One of the things that is really pleasing about the Temeraire books is how, while I see some smaller plot developments coming, Novik sets up huge unex...moreOne of the things that is really pleasing about the Temeraire books is how, while I see some smaller plot developments coming, Novik sets up huge unexpected reversals of stakes, and does it so far in advance you have to admire the craftsmanship as well as the effect. This book goes in quite an unexpected direction from the last one, and takes us out of the Napoleon tunnel vision we might have been settling into.
I admit I was trepidacious when I realized the characters were going to Africa. Some otherwise charming historical fantasies I've read have fallen down when they've taken their Western European characters to the Middle East or Africa. It's very difficult to write believably period characters who stay likeable, while being honest about colonialism. To be honest I've seen authors fall into Orientalism and patronizing cliché more often than the reverse. Novik, though, did an admirable job, I thought. She depicted the ignorance and misunderstandings of the Europeans, gave enough imagination and empathy to our heroes to allow them to understand other perspectives, didn't manufacture or force common feelings, forgiveness, etc...and of course, it is incredibly cool to see an African superpower in a fantasy novel!
Novik really thinks through the implications of her worldbuilding, ethically, economically, historically -- and this book is not the first time she's taken a potential hole or question in her setup straight on and made it plot. It's satisfying and well-done.(less)
The mystery plot was a little tighter in this second book in the Medicus series, In general the plotting was quite well done: little bits of foreshado...moreThe mystery plot was a little tighter in this second book in the Medicus series, In general the plotting was quite well done: little bits of foreshadowing, necessary information and so forth were woven quite invisibly into the fun, interesting setting and the characters I care about. I especially appreciated some of the tension Downie created between Ruso and others even when I was chafing desperately against it -- so it must have been good!(less)
This book suffered a little from rereading: there were clues in people's behavior on the night of the murder that were inexplicably not followed up fo...moreThis book suffered a little from rereading: there were clues in people's behavior on the night of the murder that were inexplicably not followed up for chapters, despite multiple mentions. There were a few leaps of logic, and at least one plot point I would have suggested editing out. I'm no expert on British law of the period, but some of the courtroom rulings seemed a little capricious or unlikely to me. Monk's retracing of his past seemed occasionally irresponsible in the face of his other duties. And let's not get into the 9 instances of the word "aquiline" that I counted.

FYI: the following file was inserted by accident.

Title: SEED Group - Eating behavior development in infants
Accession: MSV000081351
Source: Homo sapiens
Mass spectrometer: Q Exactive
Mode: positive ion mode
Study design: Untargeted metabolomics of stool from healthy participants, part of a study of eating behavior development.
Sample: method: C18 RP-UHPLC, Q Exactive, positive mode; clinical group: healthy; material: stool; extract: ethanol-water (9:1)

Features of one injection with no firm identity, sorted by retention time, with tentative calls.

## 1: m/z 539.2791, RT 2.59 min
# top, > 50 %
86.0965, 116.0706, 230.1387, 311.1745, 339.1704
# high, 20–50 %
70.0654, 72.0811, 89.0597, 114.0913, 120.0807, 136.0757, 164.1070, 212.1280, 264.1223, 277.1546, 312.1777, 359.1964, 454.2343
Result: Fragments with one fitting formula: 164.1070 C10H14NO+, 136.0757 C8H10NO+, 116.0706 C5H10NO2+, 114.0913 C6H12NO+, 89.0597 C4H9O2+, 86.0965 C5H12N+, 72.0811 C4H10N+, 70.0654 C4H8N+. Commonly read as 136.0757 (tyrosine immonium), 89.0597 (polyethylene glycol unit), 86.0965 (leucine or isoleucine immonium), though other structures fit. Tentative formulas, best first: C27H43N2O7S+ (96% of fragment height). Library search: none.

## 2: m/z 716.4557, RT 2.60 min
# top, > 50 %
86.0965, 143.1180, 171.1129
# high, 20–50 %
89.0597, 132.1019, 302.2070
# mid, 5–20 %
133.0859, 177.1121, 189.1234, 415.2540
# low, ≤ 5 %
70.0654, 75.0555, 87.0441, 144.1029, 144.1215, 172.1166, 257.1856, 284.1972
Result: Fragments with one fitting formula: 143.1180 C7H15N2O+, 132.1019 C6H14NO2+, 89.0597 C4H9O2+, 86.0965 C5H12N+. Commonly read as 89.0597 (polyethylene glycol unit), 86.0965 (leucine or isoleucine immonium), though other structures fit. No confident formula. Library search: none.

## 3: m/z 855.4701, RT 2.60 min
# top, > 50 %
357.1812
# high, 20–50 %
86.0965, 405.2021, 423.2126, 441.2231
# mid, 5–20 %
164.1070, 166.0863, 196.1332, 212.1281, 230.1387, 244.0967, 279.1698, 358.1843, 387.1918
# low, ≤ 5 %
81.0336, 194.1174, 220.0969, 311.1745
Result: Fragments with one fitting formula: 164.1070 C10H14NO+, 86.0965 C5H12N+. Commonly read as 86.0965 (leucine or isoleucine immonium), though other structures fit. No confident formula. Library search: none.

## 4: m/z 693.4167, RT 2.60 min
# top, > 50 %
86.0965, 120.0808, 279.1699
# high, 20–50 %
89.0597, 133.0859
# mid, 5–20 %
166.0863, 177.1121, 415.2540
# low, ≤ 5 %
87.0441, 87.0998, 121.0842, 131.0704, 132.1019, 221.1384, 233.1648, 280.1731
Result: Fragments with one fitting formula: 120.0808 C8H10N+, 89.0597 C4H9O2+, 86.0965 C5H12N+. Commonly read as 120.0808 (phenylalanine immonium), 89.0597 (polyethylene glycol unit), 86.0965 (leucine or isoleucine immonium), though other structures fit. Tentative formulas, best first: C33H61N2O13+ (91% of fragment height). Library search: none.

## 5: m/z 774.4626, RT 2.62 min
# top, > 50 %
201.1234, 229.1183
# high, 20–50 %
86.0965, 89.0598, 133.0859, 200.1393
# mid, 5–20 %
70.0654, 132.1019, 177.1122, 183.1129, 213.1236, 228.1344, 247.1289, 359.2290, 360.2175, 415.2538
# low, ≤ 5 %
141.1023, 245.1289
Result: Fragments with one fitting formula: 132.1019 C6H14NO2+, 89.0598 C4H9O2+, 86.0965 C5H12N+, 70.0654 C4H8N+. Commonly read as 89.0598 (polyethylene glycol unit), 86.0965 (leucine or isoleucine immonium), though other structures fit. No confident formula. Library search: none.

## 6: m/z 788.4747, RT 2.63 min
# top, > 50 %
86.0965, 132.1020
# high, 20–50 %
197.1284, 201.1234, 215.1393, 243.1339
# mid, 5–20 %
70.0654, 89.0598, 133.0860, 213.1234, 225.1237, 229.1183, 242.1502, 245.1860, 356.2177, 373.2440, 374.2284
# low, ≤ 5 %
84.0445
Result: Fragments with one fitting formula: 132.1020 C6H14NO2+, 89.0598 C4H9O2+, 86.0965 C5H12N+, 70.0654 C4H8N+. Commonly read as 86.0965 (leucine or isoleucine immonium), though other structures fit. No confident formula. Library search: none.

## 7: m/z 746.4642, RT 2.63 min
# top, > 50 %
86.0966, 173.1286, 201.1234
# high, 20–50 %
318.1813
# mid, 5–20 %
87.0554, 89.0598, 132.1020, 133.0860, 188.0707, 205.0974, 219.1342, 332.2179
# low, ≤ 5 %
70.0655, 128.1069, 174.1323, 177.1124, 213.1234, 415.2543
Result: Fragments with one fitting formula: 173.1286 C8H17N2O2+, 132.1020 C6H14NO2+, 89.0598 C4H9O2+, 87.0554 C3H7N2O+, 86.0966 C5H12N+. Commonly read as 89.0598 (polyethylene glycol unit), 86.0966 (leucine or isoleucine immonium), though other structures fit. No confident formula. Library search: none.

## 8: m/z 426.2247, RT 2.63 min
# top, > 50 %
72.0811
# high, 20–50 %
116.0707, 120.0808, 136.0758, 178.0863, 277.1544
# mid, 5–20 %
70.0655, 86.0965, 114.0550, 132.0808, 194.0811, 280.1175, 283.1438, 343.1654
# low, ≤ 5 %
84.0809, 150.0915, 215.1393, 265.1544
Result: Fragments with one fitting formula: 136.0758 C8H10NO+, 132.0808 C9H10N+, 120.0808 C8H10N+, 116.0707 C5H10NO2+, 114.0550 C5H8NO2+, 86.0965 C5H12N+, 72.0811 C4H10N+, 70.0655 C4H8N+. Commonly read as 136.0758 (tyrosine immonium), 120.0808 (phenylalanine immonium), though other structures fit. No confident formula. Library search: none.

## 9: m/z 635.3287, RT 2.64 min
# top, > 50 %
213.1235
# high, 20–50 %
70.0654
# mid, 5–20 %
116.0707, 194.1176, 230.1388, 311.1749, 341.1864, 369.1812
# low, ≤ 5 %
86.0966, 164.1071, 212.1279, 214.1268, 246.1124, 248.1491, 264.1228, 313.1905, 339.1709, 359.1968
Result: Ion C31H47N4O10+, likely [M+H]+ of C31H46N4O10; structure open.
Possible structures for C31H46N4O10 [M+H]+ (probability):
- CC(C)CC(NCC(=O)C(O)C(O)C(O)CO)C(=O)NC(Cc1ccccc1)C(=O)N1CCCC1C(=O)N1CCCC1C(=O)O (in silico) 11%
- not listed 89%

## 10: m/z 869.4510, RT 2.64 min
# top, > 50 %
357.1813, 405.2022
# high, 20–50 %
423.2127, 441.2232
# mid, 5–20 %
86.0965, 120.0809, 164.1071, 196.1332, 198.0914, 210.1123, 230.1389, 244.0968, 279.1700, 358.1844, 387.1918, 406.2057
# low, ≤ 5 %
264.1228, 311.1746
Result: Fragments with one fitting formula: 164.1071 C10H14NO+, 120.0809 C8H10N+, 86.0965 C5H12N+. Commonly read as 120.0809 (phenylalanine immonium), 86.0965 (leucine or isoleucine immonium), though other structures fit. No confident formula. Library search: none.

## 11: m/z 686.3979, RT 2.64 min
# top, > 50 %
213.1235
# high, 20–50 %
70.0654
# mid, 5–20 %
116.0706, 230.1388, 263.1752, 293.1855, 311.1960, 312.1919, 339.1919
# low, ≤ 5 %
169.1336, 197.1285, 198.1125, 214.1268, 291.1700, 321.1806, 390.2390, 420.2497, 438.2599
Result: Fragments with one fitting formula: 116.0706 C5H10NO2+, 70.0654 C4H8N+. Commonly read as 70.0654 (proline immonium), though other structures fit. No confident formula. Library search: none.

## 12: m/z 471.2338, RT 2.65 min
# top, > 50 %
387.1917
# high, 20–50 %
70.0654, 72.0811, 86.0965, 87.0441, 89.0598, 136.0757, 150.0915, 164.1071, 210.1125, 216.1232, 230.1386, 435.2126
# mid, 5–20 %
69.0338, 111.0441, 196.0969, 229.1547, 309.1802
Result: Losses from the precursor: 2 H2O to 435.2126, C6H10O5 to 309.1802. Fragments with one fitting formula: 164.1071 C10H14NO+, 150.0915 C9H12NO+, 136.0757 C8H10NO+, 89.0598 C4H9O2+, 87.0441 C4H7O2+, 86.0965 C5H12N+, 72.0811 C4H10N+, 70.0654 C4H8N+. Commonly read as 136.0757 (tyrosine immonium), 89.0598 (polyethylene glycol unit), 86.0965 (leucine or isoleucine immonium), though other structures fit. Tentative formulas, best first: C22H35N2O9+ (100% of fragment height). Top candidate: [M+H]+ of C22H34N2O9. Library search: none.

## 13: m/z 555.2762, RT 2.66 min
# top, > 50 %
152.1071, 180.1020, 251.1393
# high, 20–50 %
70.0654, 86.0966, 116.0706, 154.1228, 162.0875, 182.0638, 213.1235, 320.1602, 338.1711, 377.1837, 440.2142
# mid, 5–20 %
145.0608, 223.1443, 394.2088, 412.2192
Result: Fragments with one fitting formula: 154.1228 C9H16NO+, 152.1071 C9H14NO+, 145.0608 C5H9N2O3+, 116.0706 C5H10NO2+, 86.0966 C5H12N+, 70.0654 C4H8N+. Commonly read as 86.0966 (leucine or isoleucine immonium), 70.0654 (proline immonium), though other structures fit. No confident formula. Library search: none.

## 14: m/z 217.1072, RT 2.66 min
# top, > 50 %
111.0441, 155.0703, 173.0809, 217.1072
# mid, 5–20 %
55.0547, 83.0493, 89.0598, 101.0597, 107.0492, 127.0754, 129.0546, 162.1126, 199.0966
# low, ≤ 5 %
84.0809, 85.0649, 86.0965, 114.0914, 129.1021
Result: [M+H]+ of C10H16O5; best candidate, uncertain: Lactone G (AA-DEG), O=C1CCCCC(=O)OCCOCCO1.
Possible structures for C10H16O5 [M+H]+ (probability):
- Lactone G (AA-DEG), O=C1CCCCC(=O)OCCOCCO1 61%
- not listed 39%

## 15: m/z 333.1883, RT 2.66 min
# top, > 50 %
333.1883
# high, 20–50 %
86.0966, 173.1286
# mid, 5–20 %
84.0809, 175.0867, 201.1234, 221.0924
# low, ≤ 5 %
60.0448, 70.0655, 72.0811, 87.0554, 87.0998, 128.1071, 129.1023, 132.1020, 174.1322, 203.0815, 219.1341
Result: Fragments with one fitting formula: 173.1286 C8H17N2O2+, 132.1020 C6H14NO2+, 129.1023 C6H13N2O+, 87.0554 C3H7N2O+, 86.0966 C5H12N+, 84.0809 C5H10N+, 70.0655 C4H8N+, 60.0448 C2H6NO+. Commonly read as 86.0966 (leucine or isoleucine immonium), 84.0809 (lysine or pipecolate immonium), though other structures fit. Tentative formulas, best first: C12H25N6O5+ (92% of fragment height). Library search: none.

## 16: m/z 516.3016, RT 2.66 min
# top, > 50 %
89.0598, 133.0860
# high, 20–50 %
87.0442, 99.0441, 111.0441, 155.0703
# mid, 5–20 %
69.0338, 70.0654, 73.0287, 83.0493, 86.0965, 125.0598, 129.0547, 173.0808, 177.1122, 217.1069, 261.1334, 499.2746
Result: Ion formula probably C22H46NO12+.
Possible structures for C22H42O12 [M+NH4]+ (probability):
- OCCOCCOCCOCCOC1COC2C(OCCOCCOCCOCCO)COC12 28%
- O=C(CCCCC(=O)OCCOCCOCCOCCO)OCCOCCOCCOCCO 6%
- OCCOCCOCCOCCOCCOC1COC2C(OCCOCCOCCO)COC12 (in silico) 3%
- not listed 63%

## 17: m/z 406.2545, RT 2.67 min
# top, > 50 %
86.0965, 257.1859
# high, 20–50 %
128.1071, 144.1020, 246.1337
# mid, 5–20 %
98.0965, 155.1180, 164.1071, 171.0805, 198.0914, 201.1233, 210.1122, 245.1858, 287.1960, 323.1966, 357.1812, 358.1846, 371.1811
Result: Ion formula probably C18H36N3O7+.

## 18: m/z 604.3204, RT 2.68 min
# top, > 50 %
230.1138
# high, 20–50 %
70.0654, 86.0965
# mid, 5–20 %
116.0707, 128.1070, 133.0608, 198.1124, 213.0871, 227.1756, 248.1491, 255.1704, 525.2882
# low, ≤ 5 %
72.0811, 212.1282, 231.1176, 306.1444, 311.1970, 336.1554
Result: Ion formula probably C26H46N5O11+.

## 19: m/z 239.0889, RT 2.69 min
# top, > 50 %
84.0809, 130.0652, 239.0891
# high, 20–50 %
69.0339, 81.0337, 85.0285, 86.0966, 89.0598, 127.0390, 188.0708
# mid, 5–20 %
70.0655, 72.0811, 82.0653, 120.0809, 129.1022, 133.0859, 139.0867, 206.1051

However, it still works both as a mystery/courtroom drama and a rather searing commentary on Victorian society. I enjoy the Monk books partially for their flawed, human main characters and partly for the courtroom aspect. In these, Perry continues the story into the potentially frustrating and unjust world of Victorian law, with satisfying dramatic results. In general, I enjoy Perry's nuanced characterizations -- almost no one is fully innocent in her books, and most guilty parties have reasons, passions, ample humanity mixed with their turpitude. In this one, the drama comes from untenable situations as well as flawed and floundering humans, and I still found these compelling the second time around.(less)
It's hard to rate this because it was stellar, lovely in every sentence and page, but also so very brief. I am astonished to see the page counts, and...moreIt's hard to rate this because it was stellar, lovely in every sentence and page, but also so very brief. I am astonished to see the page counts, and would like to see the wordcount sometime to convince myself it isn't a novella.
It's primarily an adventure story, and excels as such: like a good adventure story often does, it makes you care about the people as well as the plot. The classic idiosyncratic friendship of the gentlemen and their very different bonds with Filaq are well sketched and convincing. The novel briefly and vividly transports the reader to a very cosmopolitan past, an age and place not familiar to most readers in English. For this, for its philosophical flourishes, its beauty of line, its humor, its swashbuckling, and its elephants, I loved it.